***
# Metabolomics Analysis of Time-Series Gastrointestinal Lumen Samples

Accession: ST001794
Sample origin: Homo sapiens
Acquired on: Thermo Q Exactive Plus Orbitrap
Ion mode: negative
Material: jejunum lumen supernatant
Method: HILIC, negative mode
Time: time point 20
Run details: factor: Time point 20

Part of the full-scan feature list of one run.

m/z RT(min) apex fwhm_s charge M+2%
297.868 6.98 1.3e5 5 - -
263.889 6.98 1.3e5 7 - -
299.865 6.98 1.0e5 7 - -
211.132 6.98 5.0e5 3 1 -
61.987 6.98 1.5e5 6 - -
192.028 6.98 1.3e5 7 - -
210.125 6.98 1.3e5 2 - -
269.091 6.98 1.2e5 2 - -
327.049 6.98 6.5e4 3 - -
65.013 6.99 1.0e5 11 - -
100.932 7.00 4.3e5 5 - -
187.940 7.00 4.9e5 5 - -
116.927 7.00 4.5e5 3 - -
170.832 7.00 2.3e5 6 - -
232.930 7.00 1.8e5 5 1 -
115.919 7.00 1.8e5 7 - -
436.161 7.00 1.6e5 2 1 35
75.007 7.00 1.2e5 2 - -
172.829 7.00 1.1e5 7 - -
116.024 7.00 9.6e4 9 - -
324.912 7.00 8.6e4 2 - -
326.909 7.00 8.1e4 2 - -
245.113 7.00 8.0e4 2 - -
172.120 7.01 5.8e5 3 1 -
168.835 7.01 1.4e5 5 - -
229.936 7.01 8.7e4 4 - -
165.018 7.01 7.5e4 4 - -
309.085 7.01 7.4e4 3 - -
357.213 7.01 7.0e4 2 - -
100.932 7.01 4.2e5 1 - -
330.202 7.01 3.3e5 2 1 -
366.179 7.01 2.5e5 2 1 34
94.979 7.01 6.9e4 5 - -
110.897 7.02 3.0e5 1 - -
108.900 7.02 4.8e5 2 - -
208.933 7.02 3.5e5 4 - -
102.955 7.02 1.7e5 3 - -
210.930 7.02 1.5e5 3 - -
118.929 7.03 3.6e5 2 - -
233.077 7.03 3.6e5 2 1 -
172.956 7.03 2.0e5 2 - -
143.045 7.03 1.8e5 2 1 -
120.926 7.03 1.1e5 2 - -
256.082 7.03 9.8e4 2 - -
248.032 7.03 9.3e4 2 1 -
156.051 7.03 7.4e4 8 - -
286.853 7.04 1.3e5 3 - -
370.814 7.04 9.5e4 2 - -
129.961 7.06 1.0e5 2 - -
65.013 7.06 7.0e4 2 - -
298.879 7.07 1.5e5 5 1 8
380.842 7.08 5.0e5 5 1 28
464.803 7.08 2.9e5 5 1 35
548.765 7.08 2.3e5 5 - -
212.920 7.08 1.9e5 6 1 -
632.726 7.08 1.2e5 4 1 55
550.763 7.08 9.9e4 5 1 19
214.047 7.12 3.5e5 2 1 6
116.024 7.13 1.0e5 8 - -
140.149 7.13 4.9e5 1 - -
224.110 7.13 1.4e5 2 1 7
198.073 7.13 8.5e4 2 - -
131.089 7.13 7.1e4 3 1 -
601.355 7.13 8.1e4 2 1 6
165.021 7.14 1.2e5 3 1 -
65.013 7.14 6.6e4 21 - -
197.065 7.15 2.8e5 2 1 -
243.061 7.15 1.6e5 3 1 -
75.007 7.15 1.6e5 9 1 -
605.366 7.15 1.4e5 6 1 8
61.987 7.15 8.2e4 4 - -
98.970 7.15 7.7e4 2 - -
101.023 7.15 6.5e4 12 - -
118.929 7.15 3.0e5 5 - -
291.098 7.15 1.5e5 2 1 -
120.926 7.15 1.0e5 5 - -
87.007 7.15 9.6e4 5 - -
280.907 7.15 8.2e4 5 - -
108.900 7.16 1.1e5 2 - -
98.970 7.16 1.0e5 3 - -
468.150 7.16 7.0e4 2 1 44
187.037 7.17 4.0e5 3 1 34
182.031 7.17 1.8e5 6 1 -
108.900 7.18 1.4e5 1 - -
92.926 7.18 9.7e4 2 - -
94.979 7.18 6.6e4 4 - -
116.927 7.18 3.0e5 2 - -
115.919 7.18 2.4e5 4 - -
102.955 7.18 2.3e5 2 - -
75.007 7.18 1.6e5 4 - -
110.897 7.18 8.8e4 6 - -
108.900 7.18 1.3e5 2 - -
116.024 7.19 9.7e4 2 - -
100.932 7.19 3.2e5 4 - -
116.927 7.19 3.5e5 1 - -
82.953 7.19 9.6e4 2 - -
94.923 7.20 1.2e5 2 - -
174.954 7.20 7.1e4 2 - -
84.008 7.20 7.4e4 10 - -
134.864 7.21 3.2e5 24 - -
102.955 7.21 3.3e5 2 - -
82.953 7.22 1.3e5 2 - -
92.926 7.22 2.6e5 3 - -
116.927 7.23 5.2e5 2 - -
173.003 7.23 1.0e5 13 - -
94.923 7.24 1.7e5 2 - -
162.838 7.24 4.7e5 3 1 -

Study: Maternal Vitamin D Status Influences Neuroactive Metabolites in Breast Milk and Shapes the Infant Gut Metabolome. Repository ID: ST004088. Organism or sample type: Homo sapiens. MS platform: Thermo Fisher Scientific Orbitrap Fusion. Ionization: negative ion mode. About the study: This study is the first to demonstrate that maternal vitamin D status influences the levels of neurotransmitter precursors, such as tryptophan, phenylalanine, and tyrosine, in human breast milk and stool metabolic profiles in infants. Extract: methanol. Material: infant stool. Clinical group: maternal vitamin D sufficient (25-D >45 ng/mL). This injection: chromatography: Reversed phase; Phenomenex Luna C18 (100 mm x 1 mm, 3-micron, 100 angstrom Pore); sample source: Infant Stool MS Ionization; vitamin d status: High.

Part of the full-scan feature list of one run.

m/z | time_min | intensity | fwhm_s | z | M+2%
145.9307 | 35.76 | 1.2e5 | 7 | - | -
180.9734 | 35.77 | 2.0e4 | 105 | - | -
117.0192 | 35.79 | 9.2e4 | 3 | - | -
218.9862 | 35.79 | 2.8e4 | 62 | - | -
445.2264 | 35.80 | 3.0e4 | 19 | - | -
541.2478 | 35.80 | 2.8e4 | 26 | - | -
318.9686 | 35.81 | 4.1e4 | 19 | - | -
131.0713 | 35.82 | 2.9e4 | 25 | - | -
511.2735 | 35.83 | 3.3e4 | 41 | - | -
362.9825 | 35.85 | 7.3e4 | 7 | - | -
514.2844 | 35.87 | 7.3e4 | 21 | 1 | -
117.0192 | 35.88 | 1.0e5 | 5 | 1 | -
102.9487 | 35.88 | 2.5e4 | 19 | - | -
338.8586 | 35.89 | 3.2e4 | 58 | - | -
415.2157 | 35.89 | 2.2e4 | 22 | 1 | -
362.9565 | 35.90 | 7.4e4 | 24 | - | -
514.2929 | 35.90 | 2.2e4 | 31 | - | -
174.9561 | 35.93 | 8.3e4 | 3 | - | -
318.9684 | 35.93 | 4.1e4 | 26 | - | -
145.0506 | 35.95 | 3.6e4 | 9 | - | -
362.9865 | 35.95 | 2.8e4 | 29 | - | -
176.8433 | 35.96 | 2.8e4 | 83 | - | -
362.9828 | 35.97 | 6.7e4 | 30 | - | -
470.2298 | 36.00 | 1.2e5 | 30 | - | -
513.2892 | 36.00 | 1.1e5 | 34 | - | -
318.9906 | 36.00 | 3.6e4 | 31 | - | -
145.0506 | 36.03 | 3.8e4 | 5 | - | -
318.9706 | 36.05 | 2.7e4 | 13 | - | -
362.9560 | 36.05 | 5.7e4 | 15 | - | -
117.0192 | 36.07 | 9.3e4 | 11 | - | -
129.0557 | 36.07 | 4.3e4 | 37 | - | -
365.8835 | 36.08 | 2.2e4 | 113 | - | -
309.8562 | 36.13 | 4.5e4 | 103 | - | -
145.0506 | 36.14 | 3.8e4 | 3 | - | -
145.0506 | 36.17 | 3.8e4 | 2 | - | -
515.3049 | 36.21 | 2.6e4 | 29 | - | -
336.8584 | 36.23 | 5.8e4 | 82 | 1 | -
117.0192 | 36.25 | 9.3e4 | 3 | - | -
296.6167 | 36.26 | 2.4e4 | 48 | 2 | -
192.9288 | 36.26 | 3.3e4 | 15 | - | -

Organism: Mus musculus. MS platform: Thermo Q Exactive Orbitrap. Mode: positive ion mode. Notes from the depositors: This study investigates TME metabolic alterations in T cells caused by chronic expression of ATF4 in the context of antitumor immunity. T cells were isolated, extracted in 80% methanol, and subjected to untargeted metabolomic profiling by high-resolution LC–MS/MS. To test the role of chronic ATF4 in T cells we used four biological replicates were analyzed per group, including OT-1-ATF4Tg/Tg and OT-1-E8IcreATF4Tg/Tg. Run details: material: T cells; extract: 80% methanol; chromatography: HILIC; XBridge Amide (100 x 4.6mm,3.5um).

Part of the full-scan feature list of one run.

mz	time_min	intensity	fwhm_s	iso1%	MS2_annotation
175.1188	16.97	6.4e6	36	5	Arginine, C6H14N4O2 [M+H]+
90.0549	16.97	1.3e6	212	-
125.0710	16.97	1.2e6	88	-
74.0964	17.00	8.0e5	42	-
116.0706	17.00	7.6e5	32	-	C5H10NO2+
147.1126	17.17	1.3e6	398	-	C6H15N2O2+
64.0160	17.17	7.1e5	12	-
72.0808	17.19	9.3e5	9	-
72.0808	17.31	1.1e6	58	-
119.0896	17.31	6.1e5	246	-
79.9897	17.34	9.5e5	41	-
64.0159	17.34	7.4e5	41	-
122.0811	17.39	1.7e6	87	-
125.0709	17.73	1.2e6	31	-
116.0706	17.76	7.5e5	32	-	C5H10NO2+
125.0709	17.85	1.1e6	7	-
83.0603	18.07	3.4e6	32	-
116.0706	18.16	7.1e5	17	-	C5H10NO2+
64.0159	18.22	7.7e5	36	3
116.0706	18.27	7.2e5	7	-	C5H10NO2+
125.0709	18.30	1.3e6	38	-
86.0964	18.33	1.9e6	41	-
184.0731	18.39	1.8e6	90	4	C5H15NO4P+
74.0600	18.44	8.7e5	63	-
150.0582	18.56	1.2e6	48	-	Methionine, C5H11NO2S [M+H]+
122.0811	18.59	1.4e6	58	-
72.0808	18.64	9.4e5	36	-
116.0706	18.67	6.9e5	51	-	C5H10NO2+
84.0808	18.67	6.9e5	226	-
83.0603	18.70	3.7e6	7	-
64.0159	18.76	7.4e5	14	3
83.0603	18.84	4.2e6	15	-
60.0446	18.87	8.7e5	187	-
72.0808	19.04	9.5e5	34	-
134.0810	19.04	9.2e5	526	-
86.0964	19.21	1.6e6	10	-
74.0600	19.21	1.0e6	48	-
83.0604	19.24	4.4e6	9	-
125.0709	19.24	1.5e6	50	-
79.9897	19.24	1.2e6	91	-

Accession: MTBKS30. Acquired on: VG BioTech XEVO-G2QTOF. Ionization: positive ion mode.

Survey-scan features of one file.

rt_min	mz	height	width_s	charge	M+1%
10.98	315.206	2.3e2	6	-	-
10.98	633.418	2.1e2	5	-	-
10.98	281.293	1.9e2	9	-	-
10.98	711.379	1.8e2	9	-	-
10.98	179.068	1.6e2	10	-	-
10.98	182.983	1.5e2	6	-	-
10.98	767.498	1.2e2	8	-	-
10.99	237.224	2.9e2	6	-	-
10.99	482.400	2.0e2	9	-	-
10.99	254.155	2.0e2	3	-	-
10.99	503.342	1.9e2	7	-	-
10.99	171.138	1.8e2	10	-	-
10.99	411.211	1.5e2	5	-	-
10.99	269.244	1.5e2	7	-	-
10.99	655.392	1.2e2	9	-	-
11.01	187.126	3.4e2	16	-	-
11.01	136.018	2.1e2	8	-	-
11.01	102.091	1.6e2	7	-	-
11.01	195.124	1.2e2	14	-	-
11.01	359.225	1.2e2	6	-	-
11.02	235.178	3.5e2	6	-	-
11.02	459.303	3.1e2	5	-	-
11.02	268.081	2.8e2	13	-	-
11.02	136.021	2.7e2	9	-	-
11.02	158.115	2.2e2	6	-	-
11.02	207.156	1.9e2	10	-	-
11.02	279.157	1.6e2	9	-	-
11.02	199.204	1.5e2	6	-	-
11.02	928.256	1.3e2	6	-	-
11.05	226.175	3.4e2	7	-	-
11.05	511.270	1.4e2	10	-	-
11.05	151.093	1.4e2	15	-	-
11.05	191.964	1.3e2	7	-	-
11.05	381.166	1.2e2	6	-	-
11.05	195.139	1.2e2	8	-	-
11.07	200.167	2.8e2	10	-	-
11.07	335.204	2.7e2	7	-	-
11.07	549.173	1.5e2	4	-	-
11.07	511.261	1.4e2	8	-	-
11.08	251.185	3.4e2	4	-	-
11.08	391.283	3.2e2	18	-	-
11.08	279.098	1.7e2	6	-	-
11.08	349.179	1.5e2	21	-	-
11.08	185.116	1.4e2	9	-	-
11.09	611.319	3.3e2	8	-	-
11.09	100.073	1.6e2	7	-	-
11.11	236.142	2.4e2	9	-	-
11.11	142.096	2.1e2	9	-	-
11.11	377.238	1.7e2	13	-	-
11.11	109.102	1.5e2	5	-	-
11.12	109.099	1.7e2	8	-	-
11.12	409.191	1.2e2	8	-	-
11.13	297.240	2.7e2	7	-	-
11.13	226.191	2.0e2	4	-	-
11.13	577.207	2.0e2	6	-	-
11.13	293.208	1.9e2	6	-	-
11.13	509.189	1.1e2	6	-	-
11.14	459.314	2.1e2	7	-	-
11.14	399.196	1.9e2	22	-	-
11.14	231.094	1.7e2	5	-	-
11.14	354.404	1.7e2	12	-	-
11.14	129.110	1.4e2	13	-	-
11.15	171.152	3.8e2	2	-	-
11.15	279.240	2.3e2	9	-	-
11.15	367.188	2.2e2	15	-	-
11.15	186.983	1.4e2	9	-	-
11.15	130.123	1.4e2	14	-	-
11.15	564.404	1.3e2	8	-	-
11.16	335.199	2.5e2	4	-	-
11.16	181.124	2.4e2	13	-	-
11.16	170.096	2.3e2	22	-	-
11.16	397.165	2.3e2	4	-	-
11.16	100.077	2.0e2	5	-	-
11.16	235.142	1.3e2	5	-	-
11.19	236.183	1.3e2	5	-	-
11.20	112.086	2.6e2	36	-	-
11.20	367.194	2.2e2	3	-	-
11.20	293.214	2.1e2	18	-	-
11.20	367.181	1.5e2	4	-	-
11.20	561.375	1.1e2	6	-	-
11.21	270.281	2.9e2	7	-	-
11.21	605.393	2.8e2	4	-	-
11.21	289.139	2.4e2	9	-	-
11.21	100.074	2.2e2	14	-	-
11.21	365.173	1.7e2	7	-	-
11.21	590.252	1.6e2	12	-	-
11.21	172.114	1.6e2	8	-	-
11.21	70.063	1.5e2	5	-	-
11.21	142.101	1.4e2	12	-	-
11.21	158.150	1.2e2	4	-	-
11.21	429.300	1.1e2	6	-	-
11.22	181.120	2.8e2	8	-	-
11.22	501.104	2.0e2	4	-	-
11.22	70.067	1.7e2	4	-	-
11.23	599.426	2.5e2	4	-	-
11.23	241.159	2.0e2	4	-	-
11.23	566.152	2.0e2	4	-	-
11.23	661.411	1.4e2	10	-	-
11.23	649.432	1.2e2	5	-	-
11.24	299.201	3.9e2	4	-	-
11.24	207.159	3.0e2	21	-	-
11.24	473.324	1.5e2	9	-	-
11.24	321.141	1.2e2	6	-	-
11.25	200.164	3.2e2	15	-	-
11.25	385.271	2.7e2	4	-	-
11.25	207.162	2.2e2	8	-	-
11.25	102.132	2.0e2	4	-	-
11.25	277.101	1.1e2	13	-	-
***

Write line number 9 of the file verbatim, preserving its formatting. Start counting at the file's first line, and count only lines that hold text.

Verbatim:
Run details: factor: Time point 20